But I don’t know if this is really the place to start in the story, because the tale really starts much earlier. We should probably even go back to when I purchased “Chip from Heaven”, otherwise known as Annabelle in this story, back in 2004. I fell in love with this black beauty from the moment I saw her. Every horse crazy little girl seems to dream of a black horse, whether from watching the Black Stallion run through the ocean waves, or from the famous tale of Black Beauty himself. When I first rode Annabelle, she felt like a dream, too. She had the smoothest trot and a rocking horse canter. I didn’t know how I could afford her, but I would figure something out. She was very expensive, more than I’d ever spent on a horse. I talked the seller into throwing in a free breeding to her beautiful palomino stallion, and I convinced my dad to buy half of Annabelle. The foal would be his, and we would sell it to pay for his part of Annabelle. It was a little late in the season for breeding, so we brought her home with plans on breeding the next year. After 4 times of shipping semen with no successful embryo, we decided to wait until the next year. The next year we shipped again with no success, so I decided to trailer her up to see the stallion. I hoped the timing could be a little more accurate, even if they didn’t offer live cover breeding. She was there for 3 months, with no success. I missed my beautiful mare, so I asked them to try one more time. I went to pick her up after the breeding, before we even knew if she was pregnant. Two weeks later my vet, Dr. Fornea ultra sounded her and found success, finally!
I was concerned about Annabelle having her first foal. I wanted to make sure I was there for the foaling so two weeks before her due date, I tested her milk to predict foaling time. It said she would have the foal within 24 hours! I was shocked. I didn’t think she really looked that close, but we packed up all of our medical kit and other supplies to be prepared. Camping out in the barn would be fun with Kyli and Arien, some young girls that I had been giving riding lessons. We took shifts checking on her. Nothing. So again the next night we camp at the barn, the girls sleeping on the hammock, chasing her around her pasture with the flashlight, and scratching her belly every time she came to them. She was enjoying the special treatment, but we were getting tired of watching her lay down and tired of listening to her groaning. There is only a small percentage of horses that test false positive for foaling, and Annabelle was one of them! So we gave up on the milk test after several days of no sleep and started looking for the physical signs. It would be over 3 weeks later that she started pacing after the evening feeding. I looked and she was starting to wax. Finally, we would have a foal!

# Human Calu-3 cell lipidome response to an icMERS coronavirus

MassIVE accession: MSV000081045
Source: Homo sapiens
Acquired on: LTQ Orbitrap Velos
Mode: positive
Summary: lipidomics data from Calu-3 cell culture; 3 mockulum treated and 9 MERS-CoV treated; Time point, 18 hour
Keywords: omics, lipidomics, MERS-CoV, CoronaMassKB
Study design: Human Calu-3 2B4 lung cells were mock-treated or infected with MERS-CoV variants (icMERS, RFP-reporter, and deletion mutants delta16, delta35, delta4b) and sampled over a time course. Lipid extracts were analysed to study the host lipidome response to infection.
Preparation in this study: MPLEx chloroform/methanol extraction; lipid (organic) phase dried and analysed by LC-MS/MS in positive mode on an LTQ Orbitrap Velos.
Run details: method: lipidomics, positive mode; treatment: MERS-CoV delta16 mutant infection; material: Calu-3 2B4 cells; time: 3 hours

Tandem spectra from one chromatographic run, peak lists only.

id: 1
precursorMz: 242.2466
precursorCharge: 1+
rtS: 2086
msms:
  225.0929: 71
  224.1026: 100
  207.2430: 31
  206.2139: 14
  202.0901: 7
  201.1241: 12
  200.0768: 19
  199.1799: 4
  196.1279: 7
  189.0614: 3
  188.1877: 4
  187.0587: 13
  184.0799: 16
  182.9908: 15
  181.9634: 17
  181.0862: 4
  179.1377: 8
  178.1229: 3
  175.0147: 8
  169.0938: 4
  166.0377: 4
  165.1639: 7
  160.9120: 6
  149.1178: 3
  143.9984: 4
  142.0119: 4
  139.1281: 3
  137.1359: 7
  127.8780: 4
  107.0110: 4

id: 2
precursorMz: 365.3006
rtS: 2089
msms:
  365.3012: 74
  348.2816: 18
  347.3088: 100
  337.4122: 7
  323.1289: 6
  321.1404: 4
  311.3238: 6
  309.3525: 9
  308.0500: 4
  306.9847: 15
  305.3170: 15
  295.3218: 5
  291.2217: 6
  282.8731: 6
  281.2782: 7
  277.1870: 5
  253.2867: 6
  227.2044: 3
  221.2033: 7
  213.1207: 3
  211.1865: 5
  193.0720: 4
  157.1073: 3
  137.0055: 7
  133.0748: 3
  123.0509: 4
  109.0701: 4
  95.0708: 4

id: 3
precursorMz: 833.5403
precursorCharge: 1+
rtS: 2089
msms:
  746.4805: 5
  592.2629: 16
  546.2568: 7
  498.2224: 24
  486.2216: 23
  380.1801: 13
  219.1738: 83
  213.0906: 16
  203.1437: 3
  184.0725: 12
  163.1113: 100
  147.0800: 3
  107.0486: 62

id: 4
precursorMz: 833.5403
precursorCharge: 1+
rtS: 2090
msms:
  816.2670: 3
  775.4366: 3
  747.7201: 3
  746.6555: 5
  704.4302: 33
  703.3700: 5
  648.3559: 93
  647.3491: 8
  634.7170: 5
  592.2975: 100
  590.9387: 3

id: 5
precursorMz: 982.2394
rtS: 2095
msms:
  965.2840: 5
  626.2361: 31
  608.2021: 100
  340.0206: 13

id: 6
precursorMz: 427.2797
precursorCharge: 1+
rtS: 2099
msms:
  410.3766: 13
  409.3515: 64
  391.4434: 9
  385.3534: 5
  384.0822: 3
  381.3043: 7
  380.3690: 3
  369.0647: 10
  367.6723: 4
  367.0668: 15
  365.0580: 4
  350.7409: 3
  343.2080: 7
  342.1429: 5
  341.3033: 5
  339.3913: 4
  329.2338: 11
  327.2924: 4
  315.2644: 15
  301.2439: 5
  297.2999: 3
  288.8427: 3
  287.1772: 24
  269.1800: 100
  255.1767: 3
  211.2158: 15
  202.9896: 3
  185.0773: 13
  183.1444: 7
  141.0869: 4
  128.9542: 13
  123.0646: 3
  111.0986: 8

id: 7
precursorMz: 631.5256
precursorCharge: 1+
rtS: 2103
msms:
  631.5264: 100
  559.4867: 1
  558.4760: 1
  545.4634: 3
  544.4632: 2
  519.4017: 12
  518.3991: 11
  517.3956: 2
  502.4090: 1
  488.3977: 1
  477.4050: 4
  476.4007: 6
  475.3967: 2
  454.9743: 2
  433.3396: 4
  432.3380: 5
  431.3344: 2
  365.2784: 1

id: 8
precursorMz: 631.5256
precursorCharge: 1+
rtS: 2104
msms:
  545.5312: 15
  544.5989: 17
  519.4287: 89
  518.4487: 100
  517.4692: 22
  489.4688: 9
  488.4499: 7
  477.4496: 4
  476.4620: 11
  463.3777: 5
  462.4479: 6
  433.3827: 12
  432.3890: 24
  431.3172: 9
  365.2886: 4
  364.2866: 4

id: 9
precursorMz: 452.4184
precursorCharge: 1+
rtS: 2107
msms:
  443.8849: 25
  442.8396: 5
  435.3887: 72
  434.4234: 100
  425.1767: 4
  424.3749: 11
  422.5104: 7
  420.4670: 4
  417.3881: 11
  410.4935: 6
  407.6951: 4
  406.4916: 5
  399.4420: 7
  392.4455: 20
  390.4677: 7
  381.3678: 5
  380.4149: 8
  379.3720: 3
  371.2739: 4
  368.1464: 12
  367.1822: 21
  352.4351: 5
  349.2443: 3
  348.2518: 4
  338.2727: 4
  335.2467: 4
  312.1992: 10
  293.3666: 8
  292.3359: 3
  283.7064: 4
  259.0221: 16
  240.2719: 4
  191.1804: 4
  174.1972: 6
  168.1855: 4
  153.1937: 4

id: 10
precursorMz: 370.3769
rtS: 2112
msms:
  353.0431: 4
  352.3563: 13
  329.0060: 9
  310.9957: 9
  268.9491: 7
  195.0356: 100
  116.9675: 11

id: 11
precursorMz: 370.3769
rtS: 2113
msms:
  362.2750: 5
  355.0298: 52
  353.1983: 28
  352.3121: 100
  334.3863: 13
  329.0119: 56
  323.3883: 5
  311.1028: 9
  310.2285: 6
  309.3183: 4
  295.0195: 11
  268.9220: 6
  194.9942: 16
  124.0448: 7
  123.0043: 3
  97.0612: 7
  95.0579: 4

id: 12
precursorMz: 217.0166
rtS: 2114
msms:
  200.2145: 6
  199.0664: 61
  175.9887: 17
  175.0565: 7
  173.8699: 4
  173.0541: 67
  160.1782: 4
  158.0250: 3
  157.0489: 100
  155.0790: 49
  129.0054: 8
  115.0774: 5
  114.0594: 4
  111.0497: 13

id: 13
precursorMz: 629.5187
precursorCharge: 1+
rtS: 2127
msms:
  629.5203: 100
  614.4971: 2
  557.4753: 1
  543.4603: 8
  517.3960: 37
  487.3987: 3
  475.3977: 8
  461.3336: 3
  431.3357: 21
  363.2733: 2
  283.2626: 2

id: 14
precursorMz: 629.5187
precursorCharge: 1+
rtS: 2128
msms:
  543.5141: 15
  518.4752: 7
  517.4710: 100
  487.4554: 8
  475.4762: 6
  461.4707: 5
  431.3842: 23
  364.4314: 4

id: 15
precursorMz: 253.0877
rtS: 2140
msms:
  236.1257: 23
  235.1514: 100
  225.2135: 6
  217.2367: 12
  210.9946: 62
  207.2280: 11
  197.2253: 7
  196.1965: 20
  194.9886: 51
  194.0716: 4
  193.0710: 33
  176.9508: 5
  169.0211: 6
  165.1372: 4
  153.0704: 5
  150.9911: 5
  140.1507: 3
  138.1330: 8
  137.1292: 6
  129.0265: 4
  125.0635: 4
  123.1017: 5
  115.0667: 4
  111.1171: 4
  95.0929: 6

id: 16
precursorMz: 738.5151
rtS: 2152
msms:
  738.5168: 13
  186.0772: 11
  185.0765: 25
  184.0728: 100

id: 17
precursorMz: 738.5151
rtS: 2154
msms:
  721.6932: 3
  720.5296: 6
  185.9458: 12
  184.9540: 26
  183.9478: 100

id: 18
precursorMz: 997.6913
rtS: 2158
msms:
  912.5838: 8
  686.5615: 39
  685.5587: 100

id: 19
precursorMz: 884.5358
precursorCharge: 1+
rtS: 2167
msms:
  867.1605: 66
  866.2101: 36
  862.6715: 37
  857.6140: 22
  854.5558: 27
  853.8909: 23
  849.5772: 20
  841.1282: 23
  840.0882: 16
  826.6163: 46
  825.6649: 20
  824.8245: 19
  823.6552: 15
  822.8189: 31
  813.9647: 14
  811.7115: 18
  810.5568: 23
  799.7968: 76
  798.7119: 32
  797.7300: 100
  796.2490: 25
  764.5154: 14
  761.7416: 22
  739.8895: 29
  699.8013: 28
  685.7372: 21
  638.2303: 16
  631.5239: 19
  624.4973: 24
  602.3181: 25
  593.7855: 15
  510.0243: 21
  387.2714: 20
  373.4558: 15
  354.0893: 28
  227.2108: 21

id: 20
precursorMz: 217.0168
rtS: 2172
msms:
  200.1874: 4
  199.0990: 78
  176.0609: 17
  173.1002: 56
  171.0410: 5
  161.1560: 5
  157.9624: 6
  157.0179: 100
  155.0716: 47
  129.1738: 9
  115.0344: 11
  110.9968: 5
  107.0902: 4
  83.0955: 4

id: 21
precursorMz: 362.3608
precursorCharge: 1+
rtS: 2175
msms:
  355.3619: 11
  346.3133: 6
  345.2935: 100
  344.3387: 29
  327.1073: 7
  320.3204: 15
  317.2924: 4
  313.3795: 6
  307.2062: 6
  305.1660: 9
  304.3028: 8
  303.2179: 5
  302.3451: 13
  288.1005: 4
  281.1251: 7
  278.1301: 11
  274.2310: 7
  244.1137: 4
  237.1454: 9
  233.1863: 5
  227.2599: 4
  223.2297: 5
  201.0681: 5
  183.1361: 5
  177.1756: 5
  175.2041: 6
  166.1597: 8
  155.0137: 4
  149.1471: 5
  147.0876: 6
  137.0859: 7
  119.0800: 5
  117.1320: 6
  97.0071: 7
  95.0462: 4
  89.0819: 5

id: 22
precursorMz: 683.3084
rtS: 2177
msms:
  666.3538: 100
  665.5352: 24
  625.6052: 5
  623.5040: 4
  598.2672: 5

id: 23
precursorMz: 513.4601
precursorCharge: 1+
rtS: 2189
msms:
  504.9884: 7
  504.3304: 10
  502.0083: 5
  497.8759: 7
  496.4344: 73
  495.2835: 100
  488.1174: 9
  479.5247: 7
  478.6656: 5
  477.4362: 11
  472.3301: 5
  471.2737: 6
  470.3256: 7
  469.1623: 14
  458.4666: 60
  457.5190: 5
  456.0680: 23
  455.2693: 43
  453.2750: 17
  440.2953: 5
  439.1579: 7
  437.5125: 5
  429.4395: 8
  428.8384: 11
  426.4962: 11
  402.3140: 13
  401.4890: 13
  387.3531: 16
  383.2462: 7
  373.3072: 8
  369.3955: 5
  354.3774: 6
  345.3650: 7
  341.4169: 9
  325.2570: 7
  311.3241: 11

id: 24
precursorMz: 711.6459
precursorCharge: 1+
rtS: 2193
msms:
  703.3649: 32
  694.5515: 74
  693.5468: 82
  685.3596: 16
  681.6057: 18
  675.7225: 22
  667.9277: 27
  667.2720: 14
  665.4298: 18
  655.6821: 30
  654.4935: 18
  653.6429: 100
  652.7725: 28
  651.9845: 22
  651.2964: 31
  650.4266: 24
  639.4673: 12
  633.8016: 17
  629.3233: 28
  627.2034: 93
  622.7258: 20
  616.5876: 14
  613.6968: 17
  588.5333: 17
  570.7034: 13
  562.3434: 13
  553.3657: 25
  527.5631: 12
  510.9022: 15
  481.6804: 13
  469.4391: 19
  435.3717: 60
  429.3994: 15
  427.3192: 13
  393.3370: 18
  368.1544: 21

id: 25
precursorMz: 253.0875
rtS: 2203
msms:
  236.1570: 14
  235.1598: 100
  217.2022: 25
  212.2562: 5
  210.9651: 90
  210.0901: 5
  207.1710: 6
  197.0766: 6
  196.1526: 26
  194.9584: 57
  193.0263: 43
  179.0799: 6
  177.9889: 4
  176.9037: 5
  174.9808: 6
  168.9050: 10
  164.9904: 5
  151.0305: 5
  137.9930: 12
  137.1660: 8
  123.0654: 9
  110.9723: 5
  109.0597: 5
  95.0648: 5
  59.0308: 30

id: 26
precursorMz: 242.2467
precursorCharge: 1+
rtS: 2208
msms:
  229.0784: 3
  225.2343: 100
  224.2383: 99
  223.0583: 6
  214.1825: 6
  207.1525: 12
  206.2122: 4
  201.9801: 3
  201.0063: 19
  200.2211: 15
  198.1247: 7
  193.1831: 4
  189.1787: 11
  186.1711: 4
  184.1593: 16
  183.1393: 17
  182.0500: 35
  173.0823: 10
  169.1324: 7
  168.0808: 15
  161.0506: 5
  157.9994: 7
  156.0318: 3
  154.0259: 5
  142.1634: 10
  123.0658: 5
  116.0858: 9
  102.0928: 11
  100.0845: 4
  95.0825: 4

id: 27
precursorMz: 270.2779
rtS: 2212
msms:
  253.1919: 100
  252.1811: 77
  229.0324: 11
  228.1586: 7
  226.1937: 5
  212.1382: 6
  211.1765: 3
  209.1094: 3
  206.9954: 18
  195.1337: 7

We were scared to go out and disturb her when she laid down, because we thought we had stopped her from foaling before. We thought we heard a sound of noise like the water breaking. So I made the girls wait at the barn while I quietly checked on her. I would flash the light at them if she was foaling. So this is where I originally began Promise’s story. She was already on the ground, and I flashed the light vigorously. The girls came running quickly with all of our needed supplies. Kyli was going on and on about how she was the most beautiful foal, and Arien was telling me to lift her tail to figure out if she was a colt or filly!
We were all very sad as we left the vets office 5 hours after Promise was actually born. We hadn’t slept all night so we headed home to try to catch up on some sleep. As soon as we got a few hours of sleep, however I skeptically returned to the clinic to see how my girl was doing. Dr. Lori Fornea was awake by now and came out to see what she had missed overnight. Dr. Wendt had decided to pull Promise’s eyes after her next milking session. Now she was up getting around and nursing on her own! She didn’t get the nutrients necessary from the colostrum, however and needed to have plasma to help with her immune system. We also needed to x-ray her knees to see what was going on there. Upon looking at the x-rays, it was found that the cartilage hadn’t fully formed yet. Not only that, but she had bowed tendons. Despite all that she was still trying to walk and wasn’t even knuckling over. She wasn’t a “dummy” foal after all. She was getting stronger and eating on her own. Stall rest was ordered for the next month, so that her knees would finish developing without too much movement on them. We were so excited that everything was going to be okay after all. So I prepared to pick her up the next morning.